The big disadvantage that Portugal face is away matches against Hungary and Germany. Budapest to Munich isn’t the longest journey to have to make – it’s almost exactly the same distance as London to Glasgow – but it’s a trip that they’d probably sooner not be making and, as with other groups, while we don’t yet know the extent to which there will be an advantage conferred onto the teams that are playing two or three group matches at home, football’s received wisdom would seem to indicate that it is likely to be greater that none.

Portugal kick-off against Hungary in Budapest, and they need a strong start like no other team in this tournament because of who face in the two matches following this one. A win may be enough to offer them a decent chance of grabbing at least one of the four available third-placed spots. Should they fail to win that match, the scale of the task ahead of them will increase by a very substantial margin indeed.

As qualification campaigns go, Hungary‘s route to Euro 2020(1) was amongst the most dramatic of all. They’d only finished in fourth place in their group, behind Croatia, Wales and Slovakia, but their Nations League exploits were enough to see them in a place in the play-offs. After having won 3-1 in Bulgaria in the semi-finals, they were a goal down at home to Iceland in the final with just a couple of minutes to play when Loic Nego brought them level. Dominik Szoboszlai scored the winning goal two minutes into stoppage-time to send them for only the fourth time.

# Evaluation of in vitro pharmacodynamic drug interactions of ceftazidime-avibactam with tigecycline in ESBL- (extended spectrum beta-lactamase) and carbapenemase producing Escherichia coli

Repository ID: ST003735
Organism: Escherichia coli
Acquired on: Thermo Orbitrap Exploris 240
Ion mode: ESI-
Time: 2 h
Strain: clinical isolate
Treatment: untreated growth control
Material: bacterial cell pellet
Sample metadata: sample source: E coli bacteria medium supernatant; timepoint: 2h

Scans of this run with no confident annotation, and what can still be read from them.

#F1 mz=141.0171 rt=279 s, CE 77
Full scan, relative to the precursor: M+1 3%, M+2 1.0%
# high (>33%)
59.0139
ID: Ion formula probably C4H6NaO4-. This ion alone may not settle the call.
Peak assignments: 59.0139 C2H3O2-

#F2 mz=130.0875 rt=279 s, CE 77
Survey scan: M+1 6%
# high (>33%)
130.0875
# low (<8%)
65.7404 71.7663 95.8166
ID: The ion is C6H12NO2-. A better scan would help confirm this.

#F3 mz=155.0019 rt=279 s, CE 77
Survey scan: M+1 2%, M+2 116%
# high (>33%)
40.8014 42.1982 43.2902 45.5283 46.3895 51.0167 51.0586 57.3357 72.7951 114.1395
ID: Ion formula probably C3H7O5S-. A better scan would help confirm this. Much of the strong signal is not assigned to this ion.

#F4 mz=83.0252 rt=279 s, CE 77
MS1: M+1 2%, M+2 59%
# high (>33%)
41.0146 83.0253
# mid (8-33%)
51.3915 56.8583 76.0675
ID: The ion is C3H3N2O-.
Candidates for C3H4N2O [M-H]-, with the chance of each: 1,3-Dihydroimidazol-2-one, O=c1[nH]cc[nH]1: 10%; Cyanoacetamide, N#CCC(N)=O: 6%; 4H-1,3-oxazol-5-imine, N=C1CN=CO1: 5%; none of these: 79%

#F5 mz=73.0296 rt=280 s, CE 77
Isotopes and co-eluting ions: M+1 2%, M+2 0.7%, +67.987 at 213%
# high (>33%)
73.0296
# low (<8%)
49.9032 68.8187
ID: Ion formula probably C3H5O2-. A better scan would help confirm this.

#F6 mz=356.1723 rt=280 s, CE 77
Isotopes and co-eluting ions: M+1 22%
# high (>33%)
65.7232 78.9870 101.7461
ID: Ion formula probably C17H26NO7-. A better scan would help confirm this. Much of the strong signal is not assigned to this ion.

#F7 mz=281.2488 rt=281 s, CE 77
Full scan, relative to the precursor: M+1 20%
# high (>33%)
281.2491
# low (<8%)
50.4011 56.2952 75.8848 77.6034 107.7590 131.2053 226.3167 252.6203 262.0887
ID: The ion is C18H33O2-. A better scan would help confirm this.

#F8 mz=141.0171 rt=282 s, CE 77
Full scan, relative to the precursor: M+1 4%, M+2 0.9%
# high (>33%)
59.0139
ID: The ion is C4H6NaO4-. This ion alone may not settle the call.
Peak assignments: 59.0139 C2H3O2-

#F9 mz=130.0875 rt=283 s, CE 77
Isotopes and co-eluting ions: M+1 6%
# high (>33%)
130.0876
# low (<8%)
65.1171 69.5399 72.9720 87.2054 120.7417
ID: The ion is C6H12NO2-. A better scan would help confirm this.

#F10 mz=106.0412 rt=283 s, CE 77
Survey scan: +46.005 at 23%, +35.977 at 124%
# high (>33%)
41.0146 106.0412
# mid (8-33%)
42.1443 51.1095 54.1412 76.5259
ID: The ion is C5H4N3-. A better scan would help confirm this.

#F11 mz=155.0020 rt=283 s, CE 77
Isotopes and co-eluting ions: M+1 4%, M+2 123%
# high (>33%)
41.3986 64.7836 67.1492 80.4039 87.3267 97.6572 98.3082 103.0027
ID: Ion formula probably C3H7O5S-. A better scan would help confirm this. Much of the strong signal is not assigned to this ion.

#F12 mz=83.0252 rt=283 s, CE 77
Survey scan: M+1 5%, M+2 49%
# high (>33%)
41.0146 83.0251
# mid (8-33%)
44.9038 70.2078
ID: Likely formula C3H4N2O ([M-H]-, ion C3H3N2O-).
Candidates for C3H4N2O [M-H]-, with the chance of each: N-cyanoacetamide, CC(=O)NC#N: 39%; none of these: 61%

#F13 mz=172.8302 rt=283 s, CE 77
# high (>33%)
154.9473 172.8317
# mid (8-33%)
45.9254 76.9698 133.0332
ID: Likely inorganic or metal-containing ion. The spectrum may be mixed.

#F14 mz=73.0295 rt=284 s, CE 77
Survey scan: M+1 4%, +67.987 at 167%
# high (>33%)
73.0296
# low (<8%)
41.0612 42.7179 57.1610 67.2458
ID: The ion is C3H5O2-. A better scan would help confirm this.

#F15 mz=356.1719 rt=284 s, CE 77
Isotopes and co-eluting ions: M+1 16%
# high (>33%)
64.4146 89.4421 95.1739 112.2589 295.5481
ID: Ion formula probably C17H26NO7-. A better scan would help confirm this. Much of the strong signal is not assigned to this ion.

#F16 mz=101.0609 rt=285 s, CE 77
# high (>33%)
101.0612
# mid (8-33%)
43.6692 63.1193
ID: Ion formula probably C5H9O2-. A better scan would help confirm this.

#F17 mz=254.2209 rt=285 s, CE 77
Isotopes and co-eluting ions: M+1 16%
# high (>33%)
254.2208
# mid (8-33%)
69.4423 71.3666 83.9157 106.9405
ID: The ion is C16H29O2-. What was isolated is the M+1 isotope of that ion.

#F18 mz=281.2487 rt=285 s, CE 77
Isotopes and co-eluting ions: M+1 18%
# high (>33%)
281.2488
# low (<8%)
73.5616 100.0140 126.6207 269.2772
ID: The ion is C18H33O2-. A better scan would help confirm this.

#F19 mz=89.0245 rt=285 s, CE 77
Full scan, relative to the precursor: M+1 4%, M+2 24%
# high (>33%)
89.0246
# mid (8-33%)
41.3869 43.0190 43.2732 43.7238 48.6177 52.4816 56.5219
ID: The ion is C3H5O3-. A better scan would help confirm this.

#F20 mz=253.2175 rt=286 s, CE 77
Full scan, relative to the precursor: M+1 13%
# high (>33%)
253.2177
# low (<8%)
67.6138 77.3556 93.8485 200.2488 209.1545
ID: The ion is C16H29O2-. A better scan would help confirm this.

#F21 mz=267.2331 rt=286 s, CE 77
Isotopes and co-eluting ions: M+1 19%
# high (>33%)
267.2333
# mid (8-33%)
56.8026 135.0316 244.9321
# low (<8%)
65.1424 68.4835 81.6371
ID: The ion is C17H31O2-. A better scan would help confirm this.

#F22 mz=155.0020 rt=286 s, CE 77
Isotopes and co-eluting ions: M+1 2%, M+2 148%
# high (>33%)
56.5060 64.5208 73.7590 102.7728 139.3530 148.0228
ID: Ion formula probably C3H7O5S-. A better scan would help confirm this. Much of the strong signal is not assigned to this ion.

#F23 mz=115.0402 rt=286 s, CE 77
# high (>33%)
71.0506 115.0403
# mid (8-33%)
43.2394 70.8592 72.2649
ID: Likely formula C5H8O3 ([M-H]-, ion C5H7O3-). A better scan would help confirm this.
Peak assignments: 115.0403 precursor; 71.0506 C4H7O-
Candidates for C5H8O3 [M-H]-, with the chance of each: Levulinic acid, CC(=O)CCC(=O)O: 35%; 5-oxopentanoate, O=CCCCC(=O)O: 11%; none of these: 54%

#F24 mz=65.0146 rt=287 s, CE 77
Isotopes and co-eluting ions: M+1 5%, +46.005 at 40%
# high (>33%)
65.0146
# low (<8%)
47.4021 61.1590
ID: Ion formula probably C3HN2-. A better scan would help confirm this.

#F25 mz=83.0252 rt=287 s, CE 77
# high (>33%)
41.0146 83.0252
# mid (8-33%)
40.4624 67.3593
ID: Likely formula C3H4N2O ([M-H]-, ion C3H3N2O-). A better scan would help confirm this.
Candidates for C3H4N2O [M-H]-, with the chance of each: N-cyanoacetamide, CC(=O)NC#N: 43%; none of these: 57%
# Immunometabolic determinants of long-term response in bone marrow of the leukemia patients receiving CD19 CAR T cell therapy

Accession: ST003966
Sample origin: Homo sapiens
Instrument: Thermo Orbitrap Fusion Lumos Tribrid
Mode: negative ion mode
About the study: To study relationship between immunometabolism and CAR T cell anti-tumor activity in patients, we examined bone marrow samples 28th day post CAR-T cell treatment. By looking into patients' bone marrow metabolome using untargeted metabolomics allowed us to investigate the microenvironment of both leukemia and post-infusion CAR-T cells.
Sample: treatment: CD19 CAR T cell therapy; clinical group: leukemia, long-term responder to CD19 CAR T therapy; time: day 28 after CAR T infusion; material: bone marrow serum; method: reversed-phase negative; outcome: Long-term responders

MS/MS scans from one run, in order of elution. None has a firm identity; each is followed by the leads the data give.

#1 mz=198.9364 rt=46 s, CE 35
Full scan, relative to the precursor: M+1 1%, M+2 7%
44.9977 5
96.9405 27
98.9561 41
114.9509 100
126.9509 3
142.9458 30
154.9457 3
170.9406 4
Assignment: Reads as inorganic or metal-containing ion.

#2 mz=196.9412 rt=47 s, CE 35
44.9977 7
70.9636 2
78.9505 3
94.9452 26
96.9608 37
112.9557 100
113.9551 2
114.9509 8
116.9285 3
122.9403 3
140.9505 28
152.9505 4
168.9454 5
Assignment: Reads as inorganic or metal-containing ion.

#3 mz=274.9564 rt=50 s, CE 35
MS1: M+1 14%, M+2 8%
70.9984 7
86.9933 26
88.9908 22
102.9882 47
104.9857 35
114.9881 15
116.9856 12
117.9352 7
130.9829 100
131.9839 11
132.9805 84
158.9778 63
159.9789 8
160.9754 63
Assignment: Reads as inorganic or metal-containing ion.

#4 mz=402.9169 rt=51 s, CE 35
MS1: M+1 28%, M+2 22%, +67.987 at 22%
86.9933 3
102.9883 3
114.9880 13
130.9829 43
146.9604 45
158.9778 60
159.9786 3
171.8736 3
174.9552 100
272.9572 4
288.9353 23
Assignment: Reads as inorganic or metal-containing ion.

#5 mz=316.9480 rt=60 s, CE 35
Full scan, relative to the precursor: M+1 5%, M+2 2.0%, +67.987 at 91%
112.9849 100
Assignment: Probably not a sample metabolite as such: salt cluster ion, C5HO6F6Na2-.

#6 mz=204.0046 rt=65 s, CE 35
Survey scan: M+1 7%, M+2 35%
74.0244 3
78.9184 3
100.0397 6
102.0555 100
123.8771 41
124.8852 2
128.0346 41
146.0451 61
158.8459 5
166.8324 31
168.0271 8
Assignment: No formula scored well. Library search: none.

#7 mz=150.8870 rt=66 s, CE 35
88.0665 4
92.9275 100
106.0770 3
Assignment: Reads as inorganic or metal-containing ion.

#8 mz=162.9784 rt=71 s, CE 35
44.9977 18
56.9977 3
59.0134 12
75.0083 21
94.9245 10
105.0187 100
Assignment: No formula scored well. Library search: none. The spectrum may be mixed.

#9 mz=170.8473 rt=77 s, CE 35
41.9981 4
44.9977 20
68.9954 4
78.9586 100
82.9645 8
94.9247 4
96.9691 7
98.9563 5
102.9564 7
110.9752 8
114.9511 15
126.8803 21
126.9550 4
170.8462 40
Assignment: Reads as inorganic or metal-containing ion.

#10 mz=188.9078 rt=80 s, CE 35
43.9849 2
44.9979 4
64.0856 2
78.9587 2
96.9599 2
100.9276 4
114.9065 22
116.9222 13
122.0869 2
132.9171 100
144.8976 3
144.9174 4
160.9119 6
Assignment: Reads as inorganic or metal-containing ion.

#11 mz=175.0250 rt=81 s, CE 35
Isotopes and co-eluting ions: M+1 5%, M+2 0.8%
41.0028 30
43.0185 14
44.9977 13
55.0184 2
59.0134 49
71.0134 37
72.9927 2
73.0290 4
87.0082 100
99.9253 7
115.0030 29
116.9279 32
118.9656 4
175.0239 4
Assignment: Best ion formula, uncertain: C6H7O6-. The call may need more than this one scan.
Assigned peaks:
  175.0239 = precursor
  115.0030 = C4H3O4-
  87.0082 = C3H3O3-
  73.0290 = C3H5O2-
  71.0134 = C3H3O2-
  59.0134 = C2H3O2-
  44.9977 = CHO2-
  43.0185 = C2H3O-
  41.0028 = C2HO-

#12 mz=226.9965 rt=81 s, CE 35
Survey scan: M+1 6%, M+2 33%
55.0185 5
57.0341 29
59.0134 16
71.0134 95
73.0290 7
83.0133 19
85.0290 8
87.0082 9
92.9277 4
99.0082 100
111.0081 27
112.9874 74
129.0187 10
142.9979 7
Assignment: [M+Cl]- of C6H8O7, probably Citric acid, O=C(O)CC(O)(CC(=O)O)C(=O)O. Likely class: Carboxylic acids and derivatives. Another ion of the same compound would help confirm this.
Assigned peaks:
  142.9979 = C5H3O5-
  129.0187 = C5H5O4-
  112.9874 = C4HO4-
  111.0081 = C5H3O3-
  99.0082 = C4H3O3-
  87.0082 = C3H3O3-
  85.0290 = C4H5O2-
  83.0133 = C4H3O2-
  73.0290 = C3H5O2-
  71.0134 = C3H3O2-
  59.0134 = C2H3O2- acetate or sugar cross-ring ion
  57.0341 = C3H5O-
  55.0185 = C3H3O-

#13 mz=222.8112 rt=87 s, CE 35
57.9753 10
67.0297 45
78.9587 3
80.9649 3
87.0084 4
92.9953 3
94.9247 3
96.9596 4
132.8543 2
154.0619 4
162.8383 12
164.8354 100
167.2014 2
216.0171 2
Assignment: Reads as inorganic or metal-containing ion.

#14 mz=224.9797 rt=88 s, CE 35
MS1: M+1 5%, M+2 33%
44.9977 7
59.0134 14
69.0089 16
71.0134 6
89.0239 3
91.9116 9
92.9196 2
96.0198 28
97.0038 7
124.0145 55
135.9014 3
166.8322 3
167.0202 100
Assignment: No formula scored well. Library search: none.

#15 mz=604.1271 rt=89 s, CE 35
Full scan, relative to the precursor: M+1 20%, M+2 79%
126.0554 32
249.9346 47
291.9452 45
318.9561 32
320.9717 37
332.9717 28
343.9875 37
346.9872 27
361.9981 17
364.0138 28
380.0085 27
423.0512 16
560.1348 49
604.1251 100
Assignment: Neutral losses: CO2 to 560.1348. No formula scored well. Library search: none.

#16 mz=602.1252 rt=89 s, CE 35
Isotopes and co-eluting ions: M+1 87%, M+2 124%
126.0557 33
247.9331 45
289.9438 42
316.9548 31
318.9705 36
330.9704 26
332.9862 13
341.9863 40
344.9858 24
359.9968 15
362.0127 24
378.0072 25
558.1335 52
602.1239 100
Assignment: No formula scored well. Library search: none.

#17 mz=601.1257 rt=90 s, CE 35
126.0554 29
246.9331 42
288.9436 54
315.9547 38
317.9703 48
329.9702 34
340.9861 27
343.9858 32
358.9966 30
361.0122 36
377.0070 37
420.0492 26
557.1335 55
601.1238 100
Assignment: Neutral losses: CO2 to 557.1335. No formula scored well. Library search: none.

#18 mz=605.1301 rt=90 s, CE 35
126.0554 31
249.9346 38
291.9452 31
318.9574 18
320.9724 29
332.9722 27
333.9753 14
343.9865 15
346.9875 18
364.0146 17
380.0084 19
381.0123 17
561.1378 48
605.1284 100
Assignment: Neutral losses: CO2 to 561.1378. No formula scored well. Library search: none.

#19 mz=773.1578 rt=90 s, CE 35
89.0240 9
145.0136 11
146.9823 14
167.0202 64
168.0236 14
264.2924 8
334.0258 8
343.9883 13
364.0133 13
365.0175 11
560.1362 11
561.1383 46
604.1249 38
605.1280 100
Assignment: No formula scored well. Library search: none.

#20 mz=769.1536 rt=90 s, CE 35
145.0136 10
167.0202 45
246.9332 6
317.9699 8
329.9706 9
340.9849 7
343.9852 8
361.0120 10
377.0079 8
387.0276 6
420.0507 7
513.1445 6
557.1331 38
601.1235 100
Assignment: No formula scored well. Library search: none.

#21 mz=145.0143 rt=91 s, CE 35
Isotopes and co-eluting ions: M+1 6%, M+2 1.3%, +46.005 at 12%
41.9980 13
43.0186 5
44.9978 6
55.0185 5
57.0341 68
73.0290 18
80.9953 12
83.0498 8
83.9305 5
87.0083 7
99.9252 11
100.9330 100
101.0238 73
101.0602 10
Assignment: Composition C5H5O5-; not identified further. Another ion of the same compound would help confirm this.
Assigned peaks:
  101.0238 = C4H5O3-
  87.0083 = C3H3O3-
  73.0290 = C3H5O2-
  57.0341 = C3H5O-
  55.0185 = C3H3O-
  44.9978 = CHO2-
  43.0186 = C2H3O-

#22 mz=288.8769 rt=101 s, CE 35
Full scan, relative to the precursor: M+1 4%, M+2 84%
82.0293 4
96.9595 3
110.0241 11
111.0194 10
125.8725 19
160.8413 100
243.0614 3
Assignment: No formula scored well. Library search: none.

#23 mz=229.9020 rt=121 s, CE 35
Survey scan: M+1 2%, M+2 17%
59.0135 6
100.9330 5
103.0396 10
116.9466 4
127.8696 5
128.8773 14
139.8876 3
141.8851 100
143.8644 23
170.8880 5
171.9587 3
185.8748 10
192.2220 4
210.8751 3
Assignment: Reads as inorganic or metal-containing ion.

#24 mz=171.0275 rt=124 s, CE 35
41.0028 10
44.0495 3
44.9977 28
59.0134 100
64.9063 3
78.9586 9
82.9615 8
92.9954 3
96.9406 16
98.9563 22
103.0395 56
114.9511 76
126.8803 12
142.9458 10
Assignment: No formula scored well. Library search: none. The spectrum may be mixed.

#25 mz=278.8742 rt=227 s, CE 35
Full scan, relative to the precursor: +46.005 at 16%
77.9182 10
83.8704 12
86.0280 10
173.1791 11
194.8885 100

You have to be a pensioner to have any recollection of the team of the early 1950s, but their legacy has occasionally looked like an albatross around the neck of subsequent generations of Hungarian footballers, since. The current batch can’t hold a candle to Puskas, Kocsis and the rest, but they have qualified for the finals of the Euros for the second time in a row, so this is already the most successful Hungarian side since they last qualified for the World Cup finals, in 1986.

Unlike other smaller nations with those one or two big players, though, there are no star names in this squad, with arguably their best known players being goalkeeper Peter Gulacsi and defender Willi Orban, both of who play their club football for RB Leipzig. The defence would have to be on its game against Portugal, France and Germany under the best of circumstances, but this is all the more important considering that Hungary’s biggest issue comes at the other end of the pitch. Of their 26 man squad, only captain Adam Szalai and veteran striker Nemanja Nikolic have scored more than four goals for their country, and Nikolic has only scored eight.

Should they be able to eke out a win against Portugal in their first match they have a chance, sonlong as they’re not too heavily beaten in the two matches that follow. It seems unlikely that Hungary will be among anything like the most entertaining teams in this tournament to watch, but they have the small advantage of two home games – they play Portugal and France in Budapest – and them playing Portugal first and Germany looking as though they could be as wobbly as they were three years ago, it’s possible that those who have written off any possibility of them getting through could be a little premature.